Amazon's Stock Price and the Fate of Omnichannel Commerce
A couple of weeks ago I had the chance to speak to Penn State University's Supply Chain Leaders Forum, and at the event there was a very interesting group discussion on "free shipping" in ecommerce.
I'll be back on that topic in just a bit, but first just a quick note on the tensions between the US and China over artificial islands in the South China Sea that I wrote about last week. (See Pacific Islands and the Supply Chain.). China claims sovereignty over the artificial island it has created there as well as nearby tiny rocks and outcroppings that are far, far from the Chinese mainland.
"My main point is that if Amazon's stock did take a plunge over lack of profits, it just might be forced to ease up on free shipping to shore up the bottom line. But that simply is not happening."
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As I predicted last week, the US did sail some naval ships just within the 12 nautical mile range of the fake island on Tuesday. As also predicted there was no shooting, but instead of "escorting" the US ships, as I expected, Chinese naval ships were said to have trailed the US Destroyer from a distance.
Is this over? Hardly.
The Chinese government called the action an "illegal entry" into its waters that has "threatened China's sovereignty and security interests." A senior Chinese official later said the country will need to make it clear that this area of the China Sea is not open international waters, a position obviously the US and the rest of the world vehemently oppose.
The US will test China there again and again. Eventually, something is going to happen. Where it goes from there no one knows. If your supply chain or market plans are heavily China centric, I again strongly suggest you keep close tabs on what is happening and begin contemplating contingency plans.
OK, back to ecommerce. After my opening keynote at Penn State, one executive from one retailer gave an interesting presentation about his company's views and activities on omnichannel, which included this emphatic statement: "There is no free shipping!"
He added: "The last time I negotiated with UPS or FedEx or the United States Post Office, none of them were talking about shipping our orders for free."
The situation of etailers giving away shipping simply can't last, he argued, It has to end or no one will make any money. That's when another supply chain executive said (paraphrasing) that "Our board and our shareholders expect a given rate of return and profitability, and it will be difficult or impossible to hit those objectives if free shipping continues."
My question back to the audience: "Is that viewpoint a prediction or just a hope?"
In the world we used to know, this perpsective would certainly be correct, the financials would push etailers away from free shipping eventually. Heck, it wasn't all that long ago that many companies, certainly catalogers selling to consumers direct, used shipping fees as a clear profit center. What a quaint notion in 2015.
I will note there was also a brief discussion on how many etailers often pay for the shipping for customers that order several items to try on, and then keep one and send the rest back. Of course, that return shipping is free too - a double whammy - and maybe the consumer puts the return in a large box that is subject to dimensional weighing add-ons charges from the parcel carriers.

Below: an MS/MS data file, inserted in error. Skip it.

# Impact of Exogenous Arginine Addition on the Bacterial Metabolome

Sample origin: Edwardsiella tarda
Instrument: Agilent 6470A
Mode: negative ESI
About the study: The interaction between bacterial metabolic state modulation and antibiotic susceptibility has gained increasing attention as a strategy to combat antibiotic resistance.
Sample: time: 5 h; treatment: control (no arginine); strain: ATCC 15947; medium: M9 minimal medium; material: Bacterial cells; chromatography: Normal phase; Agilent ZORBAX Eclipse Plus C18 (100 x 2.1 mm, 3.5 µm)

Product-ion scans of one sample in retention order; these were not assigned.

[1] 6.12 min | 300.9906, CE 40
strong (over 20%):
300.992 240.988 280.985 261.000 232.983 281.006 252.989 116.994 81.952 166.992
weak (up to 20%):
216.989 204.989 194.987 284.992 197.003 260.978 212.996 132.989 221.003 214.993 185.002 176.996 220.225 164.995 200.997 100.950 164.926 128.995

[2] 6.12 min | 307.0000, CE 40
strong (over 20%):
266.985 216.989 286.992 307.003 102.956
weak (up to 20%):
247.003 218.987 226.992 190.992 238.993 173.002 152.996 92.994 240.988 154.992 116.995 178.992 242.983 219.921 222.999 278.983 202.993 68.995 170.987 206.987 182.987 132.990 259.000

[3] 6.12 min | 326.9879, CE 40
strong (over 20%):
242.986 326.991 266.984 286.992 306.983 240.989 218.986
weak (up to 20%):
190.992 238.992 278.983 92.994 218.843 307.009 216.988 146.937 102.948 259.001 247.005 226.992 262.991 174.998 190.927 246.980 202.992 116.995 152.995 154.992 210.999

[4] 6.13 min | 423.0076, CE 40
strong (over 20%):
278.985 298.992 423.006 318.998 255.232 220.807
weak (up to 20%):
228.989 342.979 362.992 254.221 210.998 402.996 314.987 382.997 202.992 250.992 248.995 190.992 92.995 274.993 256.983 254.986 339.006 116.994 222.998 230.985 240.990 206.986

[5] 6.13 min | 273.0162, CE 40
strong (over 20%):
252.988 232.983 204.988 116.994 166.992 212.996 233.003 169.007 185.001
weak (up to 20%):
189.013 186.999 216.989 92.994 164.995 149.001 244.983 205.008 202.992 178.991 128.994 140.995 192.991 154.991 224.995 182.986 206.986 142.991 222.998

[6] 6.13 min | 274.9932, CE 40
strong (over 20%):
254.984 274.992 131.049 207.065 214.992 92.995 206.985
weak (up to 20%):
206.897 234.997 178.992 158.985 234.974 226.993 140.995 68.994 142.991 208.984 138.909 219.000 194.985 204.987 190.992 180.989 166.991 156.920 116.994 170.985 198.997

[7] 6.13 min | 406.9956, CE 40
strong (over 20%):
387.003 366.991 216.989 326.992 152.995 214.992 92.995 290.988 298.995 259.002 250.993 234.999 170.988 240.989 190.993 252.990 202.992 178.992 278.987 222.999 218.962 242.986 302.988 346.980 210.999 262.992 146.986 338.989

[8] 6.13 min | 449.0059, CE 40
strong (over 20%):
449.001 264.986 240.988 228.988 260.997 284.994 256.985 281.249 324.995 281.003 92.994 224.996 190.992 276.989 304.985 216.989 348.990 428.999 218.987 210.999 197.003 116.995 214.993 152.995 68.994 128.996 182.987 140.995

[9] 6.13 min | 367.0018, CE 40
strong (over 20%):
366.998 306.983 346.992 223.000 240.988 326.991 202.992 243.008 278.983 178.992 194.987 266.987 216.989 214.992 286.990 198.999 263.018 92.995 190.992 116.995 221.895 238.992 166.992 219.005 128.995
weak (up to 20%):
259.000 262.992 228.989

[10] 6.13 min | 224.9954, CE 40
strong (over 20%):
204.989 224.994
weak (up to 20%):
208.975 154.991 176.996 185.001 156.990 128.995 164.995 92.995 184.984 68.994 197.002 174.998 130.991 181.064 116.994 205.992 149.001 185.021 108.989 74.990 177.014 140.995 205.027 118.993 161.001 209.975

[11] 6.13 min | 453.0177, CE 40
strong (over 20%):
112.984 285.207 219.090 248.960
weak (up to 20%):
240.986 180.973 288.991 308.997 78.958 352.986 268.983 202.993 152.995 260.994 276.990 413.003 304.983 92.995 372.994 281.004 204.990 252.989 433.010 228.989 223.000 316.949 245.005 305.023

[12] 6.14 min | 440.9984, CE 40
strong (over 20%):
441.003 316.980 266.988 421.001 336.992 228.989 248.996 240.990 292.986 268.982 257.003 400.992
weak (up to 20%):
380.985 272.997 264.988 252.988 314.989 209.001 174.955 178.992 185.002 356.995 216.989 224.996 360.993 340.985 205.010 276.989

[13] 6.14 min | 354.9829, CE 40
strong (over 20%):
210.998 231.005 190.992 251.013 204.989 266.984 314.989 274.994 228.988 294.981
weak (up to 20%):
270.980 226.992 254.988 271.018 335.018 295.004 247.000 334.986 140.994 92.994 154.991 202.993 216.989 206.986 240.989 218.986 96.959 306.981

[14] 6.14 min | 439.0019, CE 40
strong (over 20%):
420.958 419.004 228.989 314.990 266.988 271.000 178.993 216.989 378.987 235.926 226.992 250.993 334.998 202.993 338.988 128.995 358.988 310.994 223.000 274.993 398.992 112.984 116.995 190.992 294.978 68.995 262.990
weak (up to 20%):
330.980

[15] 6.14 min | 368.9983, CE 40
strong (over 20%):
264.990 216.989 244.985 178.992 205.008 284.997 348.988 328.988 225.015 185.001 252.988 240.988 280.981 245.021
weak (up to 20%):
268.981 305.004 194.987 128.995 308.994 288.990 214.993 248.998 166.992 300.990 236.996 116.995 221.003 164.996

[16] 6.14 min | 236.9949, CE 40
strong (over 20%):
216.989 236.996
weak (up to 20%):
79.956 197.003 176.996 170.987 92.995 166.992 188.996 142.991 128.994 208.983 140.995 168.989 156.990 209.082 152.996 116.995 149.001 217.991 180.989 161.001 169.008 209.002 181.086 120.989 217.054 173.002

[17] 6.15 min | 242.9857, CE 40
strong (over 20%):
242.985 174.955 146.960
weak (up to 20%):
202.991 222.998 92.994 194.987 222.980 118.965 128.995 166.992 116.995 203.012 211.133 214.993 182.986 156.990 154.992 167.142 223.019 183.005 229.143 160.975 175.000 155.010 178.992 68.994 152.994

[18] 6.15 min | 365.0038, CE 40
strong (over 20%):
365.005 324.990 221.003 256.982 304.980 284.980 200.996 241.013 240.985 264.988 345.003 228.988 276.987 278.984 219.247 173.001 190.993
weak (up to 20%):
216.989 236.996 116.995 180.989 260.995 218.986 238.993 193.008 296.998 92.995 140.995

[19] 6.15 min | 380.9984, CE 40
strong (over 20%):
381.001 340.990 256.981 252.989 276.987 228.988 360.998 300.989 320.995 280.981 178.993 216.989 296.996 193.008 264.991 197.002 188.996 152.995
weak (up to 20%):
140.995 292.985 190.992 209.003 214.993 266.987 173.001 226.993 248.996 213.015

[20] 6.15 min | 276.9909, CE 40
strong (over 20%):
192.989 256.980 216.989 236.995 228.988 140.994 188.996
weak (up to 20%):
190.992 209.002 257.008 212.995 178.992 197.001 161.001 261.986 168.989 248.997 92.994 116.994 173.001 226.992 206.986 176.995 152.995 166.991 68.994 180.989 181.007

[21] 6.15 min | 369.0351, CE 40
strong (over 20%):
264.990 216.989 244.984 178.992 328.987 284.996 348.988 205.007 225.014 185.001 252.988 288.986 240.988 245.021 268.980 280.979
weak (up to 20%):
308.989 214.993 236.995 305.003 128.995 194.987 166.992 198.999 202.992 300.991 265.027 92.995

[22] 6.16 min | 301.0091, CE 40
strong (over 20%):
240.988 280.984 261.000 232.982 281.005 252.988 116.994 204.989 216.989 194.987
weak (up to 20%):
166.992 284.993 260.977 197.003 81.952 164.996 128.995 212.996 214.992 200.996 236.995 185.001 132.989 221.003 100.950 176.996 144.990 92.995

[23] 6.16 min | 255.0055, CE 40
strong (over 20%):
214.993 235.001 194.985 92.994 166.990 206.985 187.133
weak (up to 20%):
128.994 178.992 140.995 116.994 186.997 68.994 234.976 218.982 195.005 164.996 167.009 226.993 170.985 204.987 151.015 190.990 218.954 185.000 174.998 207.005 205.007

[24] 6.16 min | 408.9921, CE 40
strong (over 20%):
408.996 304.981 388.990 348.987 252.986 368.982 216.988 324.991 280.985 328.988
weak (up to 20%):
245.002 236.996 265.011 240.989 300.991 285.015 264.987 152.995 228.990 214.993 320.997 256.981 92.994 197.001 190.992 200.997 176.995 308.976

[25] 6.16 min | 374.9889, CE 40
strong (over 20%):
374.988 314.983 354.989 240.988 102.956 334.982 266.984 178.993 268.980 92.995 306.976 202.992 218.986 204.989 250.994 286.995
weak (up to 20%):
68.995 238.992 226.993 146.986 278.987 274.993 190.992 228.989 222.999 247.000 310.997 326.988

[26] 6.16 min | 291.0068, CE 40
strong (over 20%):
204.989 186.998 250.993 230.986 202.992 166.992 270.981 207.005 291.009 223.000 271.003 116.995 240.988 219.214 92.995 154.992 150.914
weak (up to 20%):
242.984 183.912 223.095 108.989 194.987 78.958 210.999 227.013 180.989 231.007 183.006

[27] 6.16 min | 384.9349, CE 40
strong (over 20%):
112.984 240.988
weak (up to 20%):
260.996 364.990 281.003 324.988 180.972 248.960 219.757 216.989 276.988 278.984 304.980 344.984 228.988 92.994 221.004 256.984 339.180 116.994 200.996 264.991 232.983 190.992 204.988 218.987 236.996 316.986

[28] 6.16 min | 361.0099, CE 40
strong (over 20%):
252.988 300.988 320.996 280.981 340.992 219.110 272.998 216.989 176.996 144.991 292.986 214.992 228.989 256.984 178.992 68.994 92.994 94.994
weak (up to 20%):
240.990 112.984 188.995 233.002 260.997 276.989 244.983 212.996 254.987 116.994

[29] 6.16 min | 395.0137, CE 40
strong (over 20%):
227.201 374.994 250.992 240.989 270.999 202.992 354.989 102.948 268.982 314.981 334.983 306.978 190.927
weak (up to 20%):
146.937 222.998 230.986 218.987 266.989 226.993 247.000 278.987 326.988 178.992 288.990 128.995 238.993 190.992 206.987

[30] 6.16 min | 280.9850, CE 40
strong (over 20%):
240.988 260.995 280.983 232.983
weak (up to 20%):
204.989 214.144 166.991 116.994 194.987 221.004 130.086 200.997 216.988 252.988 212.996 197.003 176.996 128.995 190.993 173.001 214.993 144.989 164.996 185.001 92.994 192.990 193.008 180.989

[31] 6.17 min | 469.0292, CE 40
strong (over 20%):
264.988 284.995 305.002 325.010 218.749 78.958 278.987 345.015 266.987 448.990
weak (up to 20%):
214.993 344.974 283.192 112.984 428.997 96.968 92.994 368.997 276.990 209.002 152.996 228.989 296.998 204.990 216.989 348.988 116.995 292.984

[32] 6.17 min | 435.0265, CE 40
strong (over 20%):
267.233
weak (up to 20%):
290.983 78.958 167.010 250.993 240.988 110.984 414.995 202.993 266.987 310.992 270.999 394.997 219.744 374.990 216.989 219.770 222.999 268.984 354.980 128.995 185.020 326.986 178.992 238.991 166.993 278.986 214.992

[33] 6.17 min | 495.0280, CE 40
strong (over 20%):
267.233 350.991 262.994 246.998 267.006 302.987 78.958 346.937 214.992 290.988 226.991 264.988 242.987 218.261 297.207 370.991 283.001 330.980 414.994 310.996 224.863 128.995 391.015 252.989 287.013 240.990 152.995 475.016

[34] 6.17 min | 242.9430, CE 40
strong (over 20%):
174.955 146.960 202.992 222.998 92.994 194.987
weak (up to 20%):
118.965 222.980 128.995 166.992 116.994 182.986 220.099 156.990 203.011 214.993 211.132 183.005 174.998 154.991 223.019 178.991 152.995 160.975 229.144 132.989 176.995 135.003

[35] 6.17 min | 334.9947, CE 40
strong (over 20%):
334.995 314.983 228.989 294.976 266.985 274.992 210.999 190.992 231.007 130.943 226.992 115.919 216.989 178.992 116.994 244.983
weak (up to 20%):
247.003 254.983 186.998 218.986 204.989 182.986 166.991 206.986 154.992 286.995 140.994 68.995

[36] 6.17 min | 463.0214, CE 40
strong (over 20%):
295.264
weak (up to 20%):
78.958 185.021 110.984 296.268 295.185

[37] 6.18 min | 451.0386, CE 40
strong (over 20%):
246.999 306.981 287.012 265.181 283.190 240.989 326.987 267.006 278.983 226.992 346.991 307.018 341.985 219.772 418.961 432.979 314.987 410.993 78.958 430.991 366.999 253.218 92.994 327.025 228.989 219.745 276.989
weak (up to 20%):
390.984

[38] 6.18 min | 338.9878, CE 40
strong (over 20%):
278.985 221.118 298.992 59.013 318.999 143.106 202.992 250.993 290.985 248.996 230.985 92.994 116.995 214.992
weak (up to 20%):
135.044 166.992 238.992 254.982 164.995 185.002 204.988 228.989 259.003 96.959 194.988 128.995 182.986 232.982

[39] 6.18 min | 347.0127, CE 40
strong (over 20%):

Ouch! Omnichannel madness indeed. Maybe some must be right, it just can't last. There is just one problem - Amazon.com.
Let's face it, Amazon is the "prime" (pun intended) driver of the current shipping scenario. It offers free ground shipping on all orders over $35, free two-day shipping for Amazon Prime members, free two hour shipping for Amazon Prime members in markets served by Amazon Prime Now, free shipping on small orders that weigh 8 ounces or less and cost no more than $10, etc.
The operative word here would seem to be FREE.
But of course it isn't free to Amazon either. In the just ended third quarter, Amazon had shipping revenues (regular shipping charges plus Prime Now revenues) of $1.49 billion (that's an amazing number on its own, isn't it?), but it had shipping costs of $2.72 billion. Its net loss on shipping just in Q3: $1.22 billion.
Amazon reports its shipping loss is a hefty 5.3% of net sales - but that isn't the real story. Net sales includes web services, Amazon Marketplace, electronic media, and other buckets that have little or no physical shipping. As we have done before, if you divide Amazon's net shipping costs into just its merchandise sales of $17.7 billion, now the percentage climbs to an even heftier 6.8%.
By the way, fulfillment costs (which do not include shipping) were $3.23 billion in Q3, or an incredible 18% of merchandise sales. That means shipping and fulfillment costs combined are 24.8% of merchandise sales. That for a company that had gross margins in Q3 of 34% - before those logistics cost and a whole bunch of other administrative costs.
Is it any wonder then that Amazon can't make any money?
It did eke out a small profit of a puny $79 million, just 0.3% of its $25 billion is quarterly sales, so basically break even. But its stock price shot up anyways because Wall Street was expecting another loss.
In its latest quarter, Walmart was solidly profitable and said it will be again next year, but said earnings could decline 6-12% due to heavy spending on ecommerce (just like Amazon) and costs from increasing store associate pay. Its stock was hammered, down 10% in a single day, continuing a downward trend for all of 2015.
Here is the chart that says it all: Walmart and Amazon's stock price histories over the past 10 years. In this case, a picture truly is worth 1000 words.